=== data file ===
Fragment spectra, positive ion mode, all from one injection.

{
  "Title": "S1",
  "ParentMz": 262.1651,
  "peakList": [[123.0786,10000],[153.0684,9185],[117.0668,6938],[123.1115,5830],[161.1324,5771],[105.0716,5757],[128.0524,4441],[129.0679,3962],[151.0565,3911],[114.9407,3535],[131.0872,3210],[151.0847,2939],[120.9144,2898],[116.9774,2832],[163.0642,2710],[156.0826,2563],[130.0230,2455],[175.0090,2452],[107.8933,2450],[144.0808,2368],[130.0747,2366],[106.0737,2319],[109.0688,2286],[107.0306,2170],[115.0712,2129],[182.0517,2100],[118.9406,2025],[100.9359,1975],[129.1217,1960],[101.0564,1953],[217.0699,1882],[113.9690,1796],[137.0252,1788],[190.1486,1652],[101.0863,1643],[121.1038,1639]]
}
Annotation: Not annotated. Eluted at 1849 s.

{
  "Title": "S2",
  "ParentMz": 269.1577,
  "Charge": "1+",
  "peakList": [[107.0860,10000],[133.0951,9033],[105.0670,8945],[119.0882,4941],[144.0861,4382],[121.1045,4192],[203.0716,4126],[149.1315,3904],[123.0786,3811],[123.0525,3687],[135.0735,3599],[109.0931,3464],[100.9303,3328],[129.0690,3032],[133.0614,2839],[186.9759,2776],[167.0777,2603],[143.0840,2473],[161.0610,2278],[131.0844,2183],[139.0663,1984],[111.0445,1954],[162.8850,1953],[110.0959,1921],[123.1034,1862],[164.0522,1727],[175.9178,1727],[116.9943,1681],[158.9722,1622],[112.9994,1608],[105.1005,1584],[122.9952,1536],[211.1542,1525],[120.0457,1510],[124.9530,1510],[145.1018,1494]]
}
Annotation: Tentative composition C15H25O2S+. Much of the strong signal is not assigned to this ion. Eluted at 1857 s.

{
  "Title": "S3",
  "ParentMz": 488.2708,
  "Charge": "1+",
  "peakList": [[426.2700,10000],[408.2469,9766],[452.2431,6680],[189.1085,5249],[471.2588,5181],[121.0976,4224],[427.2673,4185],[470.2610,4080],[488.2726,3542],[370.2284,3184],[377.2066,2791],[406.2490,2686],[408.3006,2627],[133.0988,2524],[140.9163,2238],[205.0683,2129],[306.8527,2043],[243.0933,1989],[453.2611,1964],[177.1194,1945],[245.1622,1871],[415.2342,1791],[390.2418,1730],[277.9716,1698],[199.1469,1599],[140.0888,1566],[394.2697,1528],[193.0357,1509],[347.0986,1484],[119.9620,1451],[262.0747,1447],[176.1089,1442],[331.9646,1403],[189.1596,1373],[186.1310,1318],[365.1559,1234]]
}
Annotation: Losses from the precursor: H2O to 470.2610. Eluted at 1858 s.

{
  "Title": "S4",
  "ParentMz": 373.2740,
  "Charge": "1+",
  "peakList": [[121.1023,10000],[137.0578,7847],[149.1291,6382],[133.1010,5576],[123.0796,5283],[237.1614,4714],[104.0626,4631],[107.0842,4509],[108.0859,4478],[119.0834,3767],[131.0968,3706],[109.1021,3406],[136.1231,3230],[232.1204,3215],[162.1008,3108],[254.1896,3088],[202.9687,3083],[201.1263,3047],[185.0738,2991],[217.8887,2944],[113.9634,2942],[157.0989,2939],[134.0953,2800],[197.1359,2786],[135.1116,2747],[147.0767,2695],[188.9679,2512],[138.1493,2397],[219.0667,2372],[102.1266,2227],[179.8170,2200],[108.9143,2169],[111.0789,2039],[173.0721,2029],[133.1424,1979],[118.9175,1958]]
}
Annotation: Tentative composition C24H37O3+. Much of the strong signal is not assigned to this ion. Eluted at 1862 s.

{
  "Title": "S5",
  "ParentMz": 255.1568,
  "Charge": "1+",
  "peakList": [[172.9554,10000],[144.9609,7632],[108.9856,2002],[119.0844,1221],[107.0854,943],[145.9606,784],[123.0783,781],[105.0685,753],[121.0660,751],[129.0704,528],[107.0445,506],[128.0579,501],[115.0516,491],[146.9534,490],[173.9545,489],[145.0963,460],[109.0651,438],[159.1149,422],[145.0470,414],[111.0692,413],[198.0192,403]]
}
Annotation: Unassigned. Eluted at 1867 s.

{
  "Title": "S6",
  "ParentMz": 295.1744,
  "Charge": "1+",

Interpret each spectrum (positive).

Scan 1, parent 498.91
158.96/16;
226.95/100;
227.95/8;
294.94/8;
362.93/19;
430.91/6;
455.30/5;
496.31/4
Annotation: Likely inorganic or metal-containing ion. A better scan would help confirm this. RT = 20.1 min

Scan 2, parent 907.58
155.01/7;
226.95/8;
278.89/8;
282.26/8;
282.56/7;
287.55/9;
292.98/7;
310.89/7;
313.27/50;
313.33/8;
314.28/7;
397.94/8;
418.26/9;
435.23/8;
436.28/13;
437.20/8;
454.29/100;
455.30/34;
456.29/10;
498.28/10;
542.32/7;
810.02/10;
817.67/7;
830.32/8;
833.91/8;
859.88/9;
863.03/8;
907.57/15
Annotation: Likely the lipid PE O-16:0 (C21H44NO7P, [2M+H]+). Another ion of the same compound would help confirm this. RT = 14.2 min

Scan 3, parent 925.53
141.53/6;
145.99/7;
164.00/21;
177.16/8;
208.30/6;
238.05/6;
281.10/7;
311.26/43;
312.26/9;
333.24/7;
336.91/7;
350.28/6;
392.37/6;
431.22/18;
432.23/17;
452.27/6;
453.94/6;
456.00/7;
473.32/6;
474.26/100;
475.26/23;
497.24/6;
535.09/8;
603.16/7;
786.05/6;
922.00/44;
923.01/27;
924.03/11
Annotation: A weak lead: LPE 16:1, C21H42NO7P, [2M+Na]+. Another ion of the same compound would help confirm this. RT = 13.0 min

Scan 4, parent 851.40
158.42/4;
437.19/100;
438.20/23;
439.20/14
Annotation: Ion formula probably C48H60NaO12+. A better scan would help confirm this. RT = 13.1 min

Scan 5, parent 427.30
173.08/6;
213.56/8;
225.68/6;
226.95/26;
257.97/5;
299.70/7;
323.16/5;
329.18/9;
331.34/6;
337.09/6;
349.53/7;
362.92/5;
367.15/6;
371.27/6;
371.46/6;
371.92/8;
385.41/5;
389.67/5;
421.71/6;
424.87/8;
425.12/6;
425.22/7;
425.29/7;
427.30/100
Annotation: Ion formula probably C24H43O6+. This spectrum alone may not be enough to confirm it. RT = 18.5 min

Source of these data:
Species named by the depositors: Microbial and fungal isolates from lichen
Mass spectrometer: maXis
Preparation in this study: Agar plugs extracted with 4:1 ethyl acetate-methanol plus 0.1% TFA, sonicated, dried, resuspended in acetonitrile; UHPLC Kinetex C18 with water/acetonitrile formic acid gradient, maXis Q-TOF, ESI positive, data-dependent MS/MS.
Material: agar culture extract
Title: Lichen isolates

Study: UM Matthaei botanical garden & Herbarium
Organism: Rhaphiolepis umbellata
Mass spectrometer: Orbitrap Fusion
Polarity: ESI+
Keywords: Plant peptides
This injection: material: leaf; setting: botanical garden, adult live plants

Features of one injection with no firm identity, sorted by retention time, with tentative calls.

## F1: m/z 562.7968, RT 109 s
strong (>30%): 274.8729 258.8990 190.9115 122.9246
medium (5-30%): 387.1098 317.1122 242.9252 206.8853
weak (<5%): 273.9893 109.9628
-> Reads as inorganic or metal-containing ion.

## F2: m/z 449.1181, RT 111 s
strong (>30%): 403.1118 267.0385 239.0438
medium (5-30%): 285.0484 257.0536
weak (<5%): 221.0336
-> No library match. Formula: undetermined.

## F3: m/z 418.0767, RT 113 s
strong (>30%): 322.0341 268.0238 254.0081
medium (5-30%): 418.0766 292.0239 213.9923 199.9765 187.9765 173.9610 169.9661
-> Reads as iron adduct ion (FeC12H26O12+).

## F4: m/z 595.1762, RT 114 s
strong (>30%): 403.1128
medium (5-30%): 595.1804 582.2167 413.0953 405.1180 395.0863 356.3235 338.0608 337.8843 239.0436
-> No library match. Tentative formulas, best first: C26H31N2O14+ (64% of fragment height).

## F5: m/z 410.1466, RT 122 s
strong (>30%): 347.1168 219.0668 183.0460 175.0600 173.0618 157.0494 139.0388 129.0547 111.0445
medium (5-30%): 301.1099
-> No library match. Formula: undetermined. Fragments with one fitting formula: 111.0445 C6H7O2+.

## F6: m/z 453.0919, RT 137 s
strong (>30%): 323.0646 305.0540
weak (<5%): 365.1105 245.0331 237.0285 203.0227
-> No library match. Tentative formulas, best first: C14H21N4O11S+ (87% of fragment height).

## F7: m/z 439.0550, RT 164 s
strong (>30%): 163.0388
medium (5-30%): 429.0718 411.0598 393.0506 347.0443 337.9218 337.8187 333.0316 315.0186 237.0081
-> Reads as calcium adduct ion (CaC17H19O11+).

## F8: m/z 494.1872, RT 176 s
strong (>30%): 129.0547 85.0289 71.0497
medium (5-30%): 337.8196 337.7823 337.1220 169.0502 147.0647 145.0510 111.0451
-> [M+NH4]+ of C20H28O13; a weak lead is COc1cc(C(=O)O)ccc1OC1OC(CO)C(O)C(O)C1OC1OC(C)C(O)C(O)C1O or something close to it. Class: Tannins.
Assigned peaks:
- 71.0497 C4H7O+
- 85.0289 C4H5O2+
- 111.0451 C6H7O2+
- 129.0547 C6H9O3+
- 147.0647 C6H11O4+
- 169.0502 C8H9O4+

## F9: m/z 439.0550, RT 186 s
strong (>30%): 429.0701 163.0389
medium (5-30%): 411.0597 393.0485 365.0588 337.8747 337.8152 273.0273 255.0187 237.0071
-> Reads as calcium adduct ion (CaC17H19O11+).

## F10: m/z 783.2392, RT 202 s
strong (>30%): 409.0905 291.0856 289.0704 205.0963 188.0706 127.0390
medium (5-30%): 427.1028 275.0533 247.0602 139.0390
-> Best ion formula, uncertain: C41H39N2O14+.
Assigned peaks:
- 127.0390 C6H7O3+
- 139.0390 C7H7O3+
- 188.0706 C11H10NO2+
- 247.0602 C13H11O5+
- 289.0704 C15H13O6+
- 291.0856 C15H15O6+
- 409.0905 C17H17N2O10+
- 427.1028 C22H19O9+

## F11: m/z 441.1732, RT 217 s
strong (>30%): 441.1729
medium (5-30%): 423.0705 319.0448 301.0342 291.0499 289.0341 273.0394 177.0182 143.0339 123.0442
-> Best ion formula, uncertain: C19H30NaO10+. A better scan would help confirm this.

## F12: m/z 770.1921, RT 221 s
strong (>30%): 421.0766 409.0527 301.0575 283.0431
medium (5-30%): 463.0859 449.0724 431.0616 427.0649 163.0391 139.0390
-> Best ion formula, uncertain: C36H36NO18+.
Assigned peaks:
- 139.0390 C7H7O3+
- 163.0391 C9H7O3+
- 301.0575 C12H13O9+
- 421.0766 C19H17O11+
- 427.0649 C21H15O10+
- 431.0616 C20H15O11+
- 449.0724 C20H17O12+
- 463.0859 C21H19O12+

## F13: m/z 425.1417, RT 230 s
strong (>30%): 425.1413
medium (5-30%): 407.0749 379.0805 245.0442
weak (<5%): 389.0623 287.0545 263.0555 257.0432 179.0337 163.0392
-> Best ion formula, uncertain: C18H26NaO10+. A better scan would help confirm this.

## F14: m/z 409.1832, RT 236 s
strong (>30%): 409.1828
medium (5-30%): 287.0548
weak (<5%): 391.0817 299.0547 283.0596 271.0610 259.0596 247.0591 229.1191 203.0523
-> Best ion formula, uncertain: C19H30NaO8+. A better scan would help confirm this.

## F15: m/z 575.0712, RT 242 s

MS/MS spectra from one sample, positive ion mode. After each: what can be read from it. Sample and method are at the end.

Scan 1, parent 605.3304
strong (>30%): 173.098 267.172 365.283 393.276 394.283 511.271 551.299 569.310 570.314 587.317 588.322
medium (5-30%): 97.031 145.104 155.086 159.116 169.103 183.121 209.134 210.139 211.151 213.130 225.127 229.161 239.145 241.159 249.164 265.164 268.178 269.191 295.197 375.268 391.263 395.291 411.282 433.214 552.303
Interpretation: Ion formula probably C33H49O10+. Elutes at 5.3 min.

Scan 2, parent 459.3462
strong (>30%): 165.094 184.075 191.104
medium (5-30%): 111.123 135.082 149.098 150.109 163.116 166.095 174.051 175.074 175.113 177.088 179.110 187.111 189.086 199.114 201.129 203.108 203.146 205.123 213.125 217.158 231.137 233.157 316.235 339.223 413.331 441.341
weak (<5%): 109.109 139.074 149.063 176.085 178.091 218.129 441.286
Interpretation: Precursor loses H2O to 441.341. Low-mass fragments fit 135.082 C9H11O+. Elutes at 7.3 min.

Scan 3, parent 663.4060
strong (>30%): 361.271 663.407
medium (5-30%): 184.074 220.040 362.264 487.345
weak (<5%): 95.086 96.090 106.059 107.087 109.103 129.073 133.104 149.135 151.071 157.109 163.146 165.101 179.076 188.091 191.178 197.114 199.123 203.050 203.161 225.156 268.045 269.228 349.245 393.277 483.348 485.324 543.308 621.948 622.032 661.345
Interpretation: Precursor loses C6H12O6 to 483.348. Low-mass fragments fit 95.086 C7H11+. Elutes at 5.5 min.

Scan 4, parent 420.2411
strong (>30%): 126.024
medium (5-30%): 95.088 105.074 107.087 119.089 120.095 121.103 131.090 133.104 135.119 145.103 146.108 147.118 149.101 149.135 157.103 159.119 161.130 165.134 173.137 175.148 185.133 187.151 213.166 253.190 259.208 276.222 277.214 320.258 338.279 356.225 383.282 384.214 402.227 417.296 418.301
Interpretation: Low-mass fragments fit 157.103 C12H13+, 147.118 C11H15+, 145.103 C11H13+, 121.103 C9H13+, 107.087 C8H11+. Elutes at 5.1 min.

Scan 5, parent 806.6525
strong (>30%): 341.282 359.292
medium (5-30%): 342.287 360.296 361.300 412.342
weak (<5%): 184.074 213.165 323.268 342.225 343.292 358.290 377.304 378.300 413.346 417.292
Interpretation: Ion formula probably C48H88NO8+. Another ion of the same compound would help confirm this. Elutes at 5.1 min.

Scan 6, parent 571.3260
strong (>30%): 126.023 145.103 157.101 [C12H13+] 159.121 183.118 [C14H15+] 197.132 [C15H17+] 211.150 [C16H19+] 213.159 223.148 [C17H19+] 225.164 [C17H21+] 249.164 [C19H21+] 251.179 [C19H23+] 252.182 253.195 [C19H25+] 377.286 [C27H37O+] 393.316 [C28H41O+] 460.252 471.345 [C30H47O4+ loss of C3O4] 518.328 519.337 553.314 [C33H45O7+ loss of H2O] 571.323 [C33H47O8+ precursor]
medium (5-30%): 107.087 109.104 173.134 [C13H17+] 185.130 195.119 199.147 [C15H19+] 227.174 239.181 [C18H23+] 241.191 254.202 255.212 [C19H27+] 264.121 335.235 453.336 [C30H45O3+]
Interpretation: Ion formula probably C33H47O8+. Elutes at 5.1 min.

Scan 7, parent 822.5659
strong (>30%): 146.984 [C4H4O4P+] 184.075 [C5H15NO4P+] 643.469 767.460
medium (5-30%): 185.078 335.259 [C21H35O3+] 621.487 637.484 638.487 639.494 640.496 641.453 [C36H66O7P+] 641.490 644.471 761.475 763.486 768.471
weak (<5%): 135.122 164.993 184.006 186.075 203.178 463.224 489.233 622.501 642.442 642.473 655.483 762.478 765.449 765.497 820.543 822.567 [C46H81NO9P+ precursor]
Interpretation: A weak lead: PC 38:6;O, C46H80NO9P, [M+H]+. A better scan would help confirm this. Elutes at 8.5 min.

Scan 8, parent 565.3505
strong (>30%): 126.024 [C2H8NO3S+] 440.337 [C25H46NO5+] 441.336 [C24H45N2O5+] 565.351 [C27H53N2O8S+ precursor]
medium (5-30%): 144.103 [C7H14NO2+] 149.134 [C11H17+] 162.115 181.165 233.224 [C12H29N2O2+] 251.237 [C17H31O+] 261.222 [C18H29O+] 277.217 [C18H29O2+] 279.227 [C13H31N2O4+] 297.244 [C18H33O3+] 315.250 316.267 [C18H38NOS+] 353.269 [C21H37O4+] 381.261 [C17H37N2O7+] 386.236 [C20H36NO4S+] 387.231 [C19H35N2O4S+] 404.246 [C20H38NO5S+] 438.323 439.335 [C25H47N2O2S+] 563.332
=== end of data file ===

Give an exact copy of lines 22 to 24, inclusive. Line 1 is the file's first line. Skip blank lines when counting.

{
  "Title": "S4",
  "ParentMz": 373.2740,